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‘To Devi, who abides in all beings as strength…’

You know why British policy was so deliberate in dismissing the entire history of thought in India as “a fabric of error”. Renuka Narayanan tells us more...
Hindustan Times | By Renuka Narayanan, New Delhi
UPDATED ON OCT 13, 2007 04:37 AM IST

Like a peep at the Devi Mahatmyam, the ‘Shakta bible’ since it's Navaratri? One look and you know right away why Macaulay came up with the deep and cunning plan to tear educated Indians away from their roots, bastardising us culturally forever and eve, he thought. You know why British policy was so deliberate in dismissing the entire history of thought in India as “a fabric of error.” When you brainwash someone that they are fundamentally ‘wrong’, the damage lasts for generations in subtle, poisonous ways.

Sensitive, intelligent Hindus naturally found many of our social malpractices deeply shaming and were vulnerable already. Add imperial disdain from our conquerors and what we become was a Chinese under Chairman Mao, a creature that no longer thought for itself, one of a herd of obedient servants, hiding its bankruptcy of ideas behind ideology. Nor did the ‘defenders of the faith’ make us feel any better, because they too lacked imagination and gentleness, they seethed with anger and jangled our darkest thoughts, instead of empowering our better self constructively. There really seemed nowhere to go.

But there is! Ironically, it is through the English language, back to the old books, deploying the Indian sensibility that never left us as an instinct and the loving help of the mother tongues: with the choice of taking only as much as we can handle, the new millennium choice.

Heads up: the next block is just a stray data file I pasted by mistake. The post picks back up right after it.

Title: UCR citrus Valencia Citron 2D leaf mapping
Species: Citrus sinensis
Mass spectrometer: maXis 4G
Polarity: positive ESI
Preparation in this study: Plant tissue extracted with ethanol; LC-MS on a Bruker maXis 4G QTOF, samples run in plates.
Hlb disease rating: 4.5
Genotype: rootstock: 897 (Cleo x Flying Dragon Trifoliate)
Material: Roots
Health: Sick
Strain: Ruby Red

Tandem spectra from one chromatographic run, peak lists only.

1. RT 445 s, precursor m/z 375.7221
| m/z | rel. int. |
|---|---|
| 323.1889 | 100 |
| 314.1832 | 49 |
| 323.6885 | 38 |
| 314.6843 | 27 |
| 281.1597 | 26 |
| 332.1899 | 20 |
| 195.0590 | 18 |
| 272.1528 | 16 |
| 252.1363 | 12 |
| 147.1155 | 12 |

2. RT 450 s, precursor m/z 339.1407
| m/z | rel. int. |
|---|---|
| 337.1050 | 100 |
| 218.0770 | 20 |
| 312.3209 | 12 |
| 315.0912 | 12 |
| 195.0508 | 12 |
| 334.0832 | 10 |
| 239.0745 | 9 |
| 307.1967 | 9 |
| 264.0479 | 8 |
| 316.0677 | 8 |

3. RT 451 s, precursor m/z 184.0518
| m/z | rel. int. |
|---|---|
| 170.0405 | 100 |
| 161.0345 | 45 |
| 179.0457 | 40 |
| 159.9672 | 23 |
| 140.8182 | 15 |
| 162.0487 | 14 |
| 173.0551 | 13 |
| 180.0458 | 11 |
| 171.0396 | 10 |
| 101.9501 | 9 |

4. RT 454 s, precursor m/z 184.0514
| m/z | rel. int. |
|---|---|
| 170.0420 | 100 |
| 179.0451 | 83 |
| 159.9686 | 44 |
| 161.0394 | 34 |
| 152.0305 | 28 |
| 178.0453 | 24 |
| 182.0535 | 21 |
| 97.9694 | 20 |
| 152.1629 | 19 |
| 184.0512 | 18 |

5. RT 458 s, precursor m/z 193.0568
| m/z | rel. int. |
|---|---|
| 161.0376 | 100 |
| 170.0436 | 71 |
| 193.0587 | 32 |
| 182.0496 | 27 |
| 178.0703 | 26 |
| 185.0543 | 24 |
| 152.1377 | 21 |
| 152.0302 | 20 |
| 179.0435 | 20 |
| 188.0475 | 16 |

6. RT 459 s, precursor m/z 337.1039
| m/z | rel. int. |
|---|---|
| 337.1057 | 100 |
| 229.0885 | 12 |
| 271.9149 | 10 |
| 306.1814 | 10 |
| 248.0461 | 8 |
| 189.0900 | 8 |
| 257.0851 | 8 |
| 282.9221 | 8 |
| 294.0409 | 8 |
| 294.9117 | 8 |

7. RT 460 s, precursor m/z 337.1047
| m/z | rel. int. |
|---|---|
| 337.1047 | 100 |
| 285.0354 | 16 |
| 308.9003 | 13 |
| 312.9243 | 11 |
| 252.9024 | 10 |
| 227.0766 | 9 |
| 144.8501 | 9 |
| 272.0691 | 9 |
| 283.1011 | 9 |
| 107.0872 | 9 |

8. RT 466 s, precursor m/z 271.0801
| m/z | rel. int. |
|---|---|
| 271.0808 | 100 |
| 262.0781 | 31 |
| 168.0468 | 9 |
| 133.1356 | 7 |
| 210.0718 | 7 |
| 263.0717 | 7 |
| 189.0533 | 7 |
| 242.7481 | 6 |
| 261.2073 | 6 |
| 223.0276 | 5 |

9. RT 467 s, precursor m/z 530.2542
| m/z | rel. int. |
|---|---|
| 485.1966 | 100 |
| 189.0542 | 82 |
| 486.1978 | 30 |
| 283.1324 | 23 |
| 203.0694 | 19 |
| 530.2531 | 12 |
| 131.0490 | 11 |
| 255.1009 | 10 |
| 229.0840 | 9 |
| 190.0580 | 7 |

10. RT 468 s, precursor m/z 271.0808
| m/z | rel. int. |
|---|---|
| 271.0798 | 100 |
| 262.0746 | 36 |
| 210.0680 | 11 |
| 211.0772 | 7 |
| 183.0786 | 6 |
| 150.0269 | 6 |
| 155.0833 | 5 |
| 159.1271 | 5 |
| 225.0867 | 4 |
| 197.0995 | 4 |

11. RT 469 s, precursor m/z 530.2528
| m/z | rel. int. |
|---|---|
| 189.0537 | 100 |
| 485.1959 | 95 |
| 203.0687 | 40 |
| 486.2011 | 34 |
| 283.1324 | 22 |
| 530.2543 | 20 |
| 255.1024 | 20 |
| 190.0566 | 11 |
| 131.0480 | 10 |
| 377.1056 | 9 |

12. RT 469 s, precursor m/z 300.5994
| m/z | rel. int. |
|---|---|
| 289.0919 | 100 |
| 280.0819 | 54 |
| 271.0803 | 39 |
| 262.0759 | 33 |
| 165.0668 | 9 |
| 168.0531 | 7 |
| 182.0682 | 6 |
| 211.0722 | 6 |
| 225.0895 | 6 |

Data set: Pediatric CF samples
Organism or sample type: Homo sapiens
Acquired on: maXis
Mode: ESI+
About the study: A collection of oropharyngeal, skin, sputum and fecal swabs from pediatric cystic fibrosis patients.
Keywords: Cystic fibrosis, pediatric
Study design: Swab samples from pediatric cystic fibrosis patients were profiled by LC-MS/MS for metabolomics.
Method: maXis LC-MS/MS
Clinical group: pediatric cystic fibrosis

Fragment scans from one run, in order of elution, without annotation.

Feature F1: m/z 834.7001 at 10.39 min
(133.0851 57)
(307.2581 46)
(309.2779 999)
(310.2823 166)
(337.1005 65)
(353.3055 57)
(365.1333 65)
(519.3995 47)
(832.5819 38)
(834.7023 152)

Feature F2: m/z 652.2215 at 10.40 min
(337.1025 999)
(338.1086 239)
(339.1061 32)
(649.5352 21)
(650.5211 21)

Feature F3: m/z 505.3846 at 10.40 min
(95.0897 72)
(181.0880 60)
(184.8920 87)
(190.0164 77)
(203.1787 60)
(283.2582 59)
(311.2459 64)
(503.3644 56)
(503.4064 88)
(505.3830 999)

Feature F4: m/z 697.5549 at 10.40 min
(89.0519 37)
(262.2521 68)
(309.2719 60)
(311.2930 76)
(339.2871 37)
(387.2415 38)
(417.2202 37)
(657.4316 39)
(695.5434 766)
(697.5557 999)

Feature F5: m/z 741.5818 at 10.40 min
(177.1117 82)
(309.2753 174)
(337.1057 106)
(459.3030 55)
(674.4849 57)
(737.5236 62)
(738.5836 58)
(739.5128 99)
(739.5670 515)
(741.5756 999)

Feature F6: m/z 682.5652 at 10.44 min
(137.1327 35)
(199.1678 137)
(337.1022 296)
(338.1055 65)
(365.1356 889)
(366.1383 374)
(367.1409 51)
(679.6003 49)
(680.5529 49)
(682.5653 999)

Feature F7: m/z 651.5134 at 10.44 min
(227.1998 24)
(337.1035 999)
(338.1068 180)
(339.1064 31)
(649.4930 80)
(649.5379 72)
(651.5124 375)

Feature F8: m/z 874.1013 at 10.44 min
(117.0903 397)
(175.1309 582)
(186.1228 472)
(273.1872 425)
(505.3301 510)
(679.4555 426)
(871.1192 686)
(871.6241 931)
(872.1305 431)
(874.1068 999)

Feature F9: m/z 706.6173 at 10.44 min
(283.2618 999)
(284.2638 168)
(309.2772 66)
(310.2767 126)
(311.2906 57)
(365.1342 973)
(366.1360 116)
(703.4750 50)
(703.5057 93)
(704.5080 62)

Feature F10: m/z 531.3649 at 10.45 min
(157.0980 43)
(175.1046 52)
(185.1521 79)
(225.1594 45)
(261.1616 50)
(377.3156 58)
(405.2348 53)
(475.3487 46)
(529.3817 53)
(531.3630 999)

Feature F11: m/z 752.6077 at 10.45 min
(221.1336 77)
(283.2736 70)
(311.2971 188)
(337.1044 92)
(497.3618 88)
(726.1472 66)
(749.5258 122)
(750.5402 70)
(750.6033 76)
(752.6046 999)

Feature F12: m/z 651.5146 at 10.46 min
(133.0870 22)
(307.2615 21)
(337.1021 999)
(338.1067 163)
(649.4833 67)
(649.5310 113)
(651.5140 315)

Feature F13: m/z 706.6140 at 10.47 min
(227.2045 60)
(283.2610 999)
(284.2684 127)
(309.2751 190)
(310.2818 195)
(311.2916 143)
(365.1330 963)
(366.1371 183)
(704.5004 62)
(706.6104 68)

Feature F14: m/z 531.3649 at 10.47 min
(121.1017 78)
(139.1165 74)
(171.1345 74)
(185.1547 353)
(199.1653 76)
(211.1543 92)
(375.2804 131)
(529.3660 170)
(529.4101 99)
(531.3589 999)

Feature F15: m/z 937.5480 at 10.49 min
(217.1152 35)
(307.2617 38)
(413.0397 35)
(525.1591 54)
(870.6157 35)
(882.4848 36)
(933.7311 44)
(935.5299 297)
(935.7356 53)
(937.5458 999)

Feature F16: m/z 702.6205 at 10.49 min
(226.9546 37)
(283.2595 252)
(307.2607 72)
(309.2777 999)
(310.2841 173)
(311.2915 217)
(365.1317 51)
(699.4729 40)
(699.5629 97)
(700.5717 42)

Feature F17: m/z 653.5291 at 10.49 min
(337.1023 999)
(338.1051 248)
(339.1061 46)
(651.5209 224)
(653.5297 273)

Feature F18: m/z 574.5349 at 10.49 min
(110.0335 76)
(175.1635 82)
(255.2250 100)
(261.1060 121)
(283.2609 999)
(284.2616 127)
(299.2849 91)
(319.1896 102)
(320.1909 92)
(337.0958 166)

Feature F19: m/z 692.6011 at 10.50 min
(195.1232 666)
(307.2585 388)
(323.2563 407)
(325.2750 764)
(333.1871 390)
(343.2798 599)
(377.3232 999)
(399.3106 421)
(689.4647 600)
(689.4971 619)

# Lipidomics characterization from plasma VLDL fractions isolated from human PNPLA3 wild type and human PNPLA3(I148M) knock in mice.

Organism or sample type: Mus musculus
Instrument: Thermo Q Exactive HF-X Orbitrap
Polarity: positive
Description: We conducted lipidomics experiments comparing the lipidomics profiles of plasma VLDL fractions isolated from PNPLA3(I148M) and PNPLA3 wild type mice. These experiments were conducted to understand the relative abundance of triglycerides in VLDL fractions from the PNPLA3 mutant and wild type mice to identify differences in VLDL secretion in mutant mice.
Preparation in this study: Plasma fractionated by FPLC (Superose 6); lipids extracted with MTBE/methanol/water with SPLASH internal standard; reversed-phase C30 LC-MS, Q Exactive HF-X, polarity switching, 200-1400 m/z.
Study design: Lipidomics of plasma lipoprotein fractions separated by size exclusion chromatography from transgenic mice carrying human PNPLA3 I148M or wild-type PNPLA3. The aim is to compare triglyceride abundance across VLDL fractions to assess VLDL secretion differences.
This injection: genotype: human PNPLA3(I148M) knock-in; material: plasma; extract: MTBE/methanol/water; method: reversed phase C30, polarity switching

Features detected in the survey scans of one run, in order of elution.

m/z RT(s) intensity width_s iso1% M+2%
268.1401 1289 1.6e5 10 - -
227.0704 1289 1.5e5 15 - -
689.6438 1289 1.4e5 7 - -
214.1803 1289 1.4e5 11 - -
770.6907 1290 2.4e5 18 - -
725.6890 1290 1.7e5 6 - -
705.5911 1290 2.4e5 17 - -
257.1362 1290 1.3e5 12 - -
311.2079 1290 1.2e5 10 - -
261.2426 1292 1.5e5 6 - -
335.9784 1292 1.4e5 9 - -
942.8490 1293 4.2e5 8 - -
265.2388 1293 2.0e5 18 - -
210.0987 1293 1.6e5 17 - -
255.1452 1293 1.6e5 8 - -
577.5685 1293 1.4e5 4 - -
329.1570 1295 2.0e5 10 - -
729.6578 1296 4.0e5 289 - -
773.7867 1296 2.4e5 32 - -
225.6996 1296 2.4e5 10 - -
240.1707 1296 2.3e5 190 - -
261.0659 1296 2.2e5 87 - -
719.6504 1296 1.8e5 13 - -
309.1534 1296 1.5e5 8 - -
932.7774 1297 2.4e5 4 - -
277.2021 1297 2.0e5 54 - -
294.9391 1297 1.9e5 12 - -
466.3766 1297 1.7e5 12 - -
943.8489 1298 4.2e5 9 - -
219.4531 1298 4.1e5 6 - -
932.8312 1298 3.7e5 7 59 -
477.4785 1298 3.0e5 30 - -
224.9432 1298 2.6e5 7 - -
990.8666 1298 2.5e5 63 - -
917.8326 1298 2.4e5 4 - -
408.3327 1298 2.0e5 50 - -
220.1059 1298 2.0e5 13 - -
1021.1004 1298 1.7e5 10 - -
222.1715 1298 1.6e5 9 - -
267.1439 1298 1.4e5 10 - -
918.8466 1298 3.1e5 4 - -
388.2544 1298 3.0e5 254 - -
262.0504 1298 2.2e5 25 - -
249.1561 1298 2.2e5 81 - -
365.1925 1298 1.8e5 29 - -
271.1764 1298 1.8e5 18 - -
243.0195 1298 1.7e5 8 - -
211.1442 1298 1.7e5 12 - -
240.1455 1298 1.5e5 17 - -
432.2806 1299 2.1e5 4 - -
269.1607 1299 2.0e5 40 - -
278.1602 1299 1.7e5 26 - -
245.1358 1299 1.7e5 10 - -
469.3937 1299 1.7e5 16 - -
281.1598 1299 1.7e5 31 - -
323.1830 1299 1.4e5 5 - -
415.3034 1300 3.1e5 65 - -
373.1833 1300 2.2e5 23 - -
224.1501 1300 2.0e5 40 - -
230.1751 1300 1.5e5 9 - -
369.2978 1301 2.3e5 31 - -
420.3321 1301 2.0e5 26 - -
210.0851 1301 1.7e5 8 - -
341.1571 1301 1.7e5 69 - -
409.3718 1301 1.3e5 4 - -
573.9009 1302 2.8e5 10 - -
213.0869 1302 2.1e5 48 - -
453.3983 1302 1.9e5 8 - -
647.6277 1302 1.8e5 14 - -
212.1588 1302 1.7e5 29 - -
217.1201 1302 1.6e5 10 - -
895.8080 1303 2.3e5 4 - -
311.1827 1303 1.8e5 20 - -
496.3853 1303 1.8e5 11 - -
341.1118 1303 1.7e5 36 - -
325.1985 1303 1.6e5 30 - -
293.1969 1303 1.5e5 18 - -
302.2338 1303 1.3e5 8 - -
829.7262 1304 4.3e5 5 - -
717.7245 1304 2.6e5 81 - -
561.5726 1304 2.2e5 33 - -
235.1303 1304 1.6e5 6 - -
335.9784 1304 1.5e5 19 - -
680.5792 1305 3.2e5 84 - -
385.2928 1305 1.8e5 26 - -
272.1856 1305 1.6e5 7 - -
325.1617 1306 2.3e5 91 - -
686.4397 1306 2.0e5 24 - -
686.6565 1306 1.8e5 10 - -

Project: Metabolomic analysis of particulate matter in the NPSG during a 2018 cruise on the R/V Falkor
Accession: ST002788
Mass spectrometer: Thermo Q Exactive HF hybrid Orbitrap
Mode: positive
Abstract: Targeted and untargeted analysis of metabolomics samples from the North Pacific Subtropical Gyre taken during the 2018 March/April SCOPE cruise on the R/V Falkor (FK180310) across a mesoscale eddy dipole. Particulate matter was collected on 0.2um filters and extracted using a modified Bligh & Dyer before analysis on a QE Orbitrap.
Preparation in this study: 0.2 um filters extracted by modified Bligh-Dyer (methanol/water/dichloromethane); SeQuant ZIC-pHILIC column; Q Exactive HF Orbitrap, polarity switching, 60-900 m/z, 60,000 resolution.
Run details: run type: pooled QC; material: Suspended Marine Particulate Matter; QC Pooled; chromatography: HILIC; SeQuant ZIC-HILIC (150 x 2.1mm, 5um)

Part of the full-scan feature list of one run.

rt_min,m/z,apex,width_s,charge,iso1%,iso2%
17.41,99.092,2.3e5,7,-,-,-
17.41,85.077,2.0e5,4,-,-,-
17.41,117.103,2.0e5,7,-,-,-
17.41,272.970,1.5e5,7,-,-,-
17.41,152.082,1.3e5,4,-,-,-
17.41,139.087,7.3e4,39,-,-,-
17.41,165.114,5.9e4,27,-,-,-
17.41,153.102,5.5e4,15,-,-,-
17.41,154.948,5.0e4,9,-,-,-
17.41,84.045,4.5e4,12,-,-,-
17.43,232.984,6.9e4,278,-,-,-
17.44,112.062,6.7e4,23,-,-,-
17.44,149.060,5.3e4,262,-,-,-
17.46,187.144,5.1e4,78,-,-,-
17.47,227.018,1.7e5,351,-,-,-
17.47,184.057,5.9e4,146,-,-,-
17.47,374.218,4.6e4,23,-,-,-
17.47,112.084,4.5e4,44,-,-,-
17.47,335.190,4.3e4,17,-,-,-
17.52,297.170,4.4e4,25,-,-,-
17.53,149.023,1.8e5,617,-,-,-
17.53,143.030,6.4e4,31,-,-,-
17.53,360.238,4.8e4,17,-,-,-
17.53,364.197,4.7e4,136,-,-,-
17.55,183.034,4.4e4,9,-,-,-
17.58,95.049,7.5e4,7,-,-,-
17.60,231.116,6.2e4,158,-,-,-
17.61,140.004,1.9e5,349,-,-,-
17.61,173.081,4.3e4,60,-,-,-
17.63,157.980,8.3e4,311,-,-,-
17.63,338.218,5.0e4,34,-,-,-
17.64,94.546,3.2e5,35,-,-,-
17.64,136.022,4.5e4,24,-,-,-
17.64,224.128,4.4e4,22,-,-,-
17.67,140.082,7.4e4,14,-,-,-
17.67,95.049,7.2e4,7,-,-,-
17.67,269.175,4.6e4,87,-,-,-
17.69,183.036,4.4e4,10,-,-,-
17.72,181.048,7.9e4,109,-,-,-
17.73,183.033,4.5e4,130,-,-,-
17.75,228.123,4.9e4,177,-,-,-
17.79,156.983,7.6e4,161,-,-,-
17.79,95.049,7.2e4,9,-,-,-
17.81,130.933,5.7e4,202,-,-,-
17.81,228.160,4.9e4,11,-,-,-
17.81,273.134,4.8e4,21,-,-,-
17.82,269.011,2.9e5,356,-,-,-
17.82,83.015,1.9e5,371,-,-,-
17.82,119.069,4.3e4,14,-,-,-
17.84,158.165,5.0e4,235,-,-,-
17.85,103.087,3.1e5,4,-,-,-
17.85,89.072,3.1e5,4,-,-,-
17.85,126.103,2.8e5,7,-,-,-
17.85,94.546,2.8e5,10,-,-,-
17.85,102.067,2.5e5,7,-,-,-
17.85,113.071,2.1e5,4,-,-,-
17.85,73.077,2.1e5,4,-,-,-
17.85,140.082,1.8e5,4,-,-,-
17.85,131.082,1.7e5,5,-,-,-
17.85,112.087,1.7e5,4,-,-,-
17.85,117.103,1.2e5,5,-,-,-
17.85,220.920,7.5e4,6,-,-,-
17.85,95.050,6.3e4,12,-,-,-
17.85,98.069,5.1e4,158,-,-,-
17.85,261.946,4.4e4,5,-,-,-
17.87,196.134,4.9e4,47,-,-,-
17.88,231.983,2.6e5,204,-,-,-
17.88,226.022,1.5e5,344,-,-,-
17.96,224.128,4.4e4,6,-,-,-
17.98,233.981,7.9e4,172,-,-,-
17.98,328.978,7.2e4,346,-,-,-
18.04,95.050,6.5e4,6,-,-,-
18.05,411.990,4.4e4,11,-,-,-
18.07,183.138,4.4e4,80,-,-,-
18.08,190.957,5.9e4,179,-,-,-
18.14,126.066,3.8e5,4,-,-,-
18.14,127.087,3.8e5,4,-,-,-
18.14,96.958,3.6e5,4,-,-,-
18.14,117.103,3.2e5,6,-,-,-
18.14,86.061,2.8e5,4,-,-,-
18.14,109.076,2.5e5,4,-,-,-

So when you first read the Devi Mahatmyaham, as I did some years ago, your heart leaps: “This amazingly beautiful thing is mine?” It’s like with my friend, a Peshawari Khatri, who when she first ventured as far afield as Modhera in Gujarat and Thanjavur, TN, came back gobsmacked by the Sun temple at one and the Brihadishwara temple at the other. “I didn't know we could make things like that!” she said and actually wept a little.

Also called the Chandi or Durga Saptasati, the Devi Mahatmyham is 700 verses on the Goddess in 13 cantos from the Markandeya Puranam. They contain famous prayers that many of us already know, like the hymn Ya Devi sarvabhuteshu shakti rupena samastithah (Hail Goddess, who abides in all beings as strength). The Chandi, typically, starts with a story frame. Rishi Markandeya tells his disciple Krasustuki Bhaaguri about Suratha, a once-powerful king. His own ministers staged a palace coup and seized his treasury and army. The dispossessed king rode away alone into dense jungle, where he was amazed to see even the wild beasts behaving calmly because of the peaceful sound of chanting from an ashram. He pined however for his lost kingdom and in this state, encountered another man, also wandering desolately in the jungle.

This was the once-wealthy merchant, Samadhi, whose own greedy sons and wife grabbed his wealth and drove him out of his own home. Yet his heart longed for them and brooded over their betrayal. Shocked at their unintelligent attachment to lost luck, they looked for the ashram and found Rishi Markandeya. He explained to them it was all because of Mahamaya (Devi), the sublime Creatrix of every energy in the world. That existence was a game to be played with understanding. One had to do the best one could anyway, with full effort and goodwill and yet be constantly aware that it was the ‘pit of delusion’, that one must never, never get too attached beyond a point, because that way lay madness. Everything and everyone would go away in pleasant or unpleasant ways. That was the law of existence.

So you absolutely had to insulate the inner heart from hurting at everything. Yes, as a frail human being, you needed strength and comfort. Well, the best source of that was the Source herself, the Parashakti or Sublime Power. The king then asked, “Venerable Sir, who is that Devi whom you call Mahamaya? How did she come into being and what does she do? What constitutes her nature? Where did she come from, what is her form?”

And we're off! Swami Jagadiswarananda of the Sri Ramakrishna Math, Madras, did the book I have. You choose yours. May the Power be with you!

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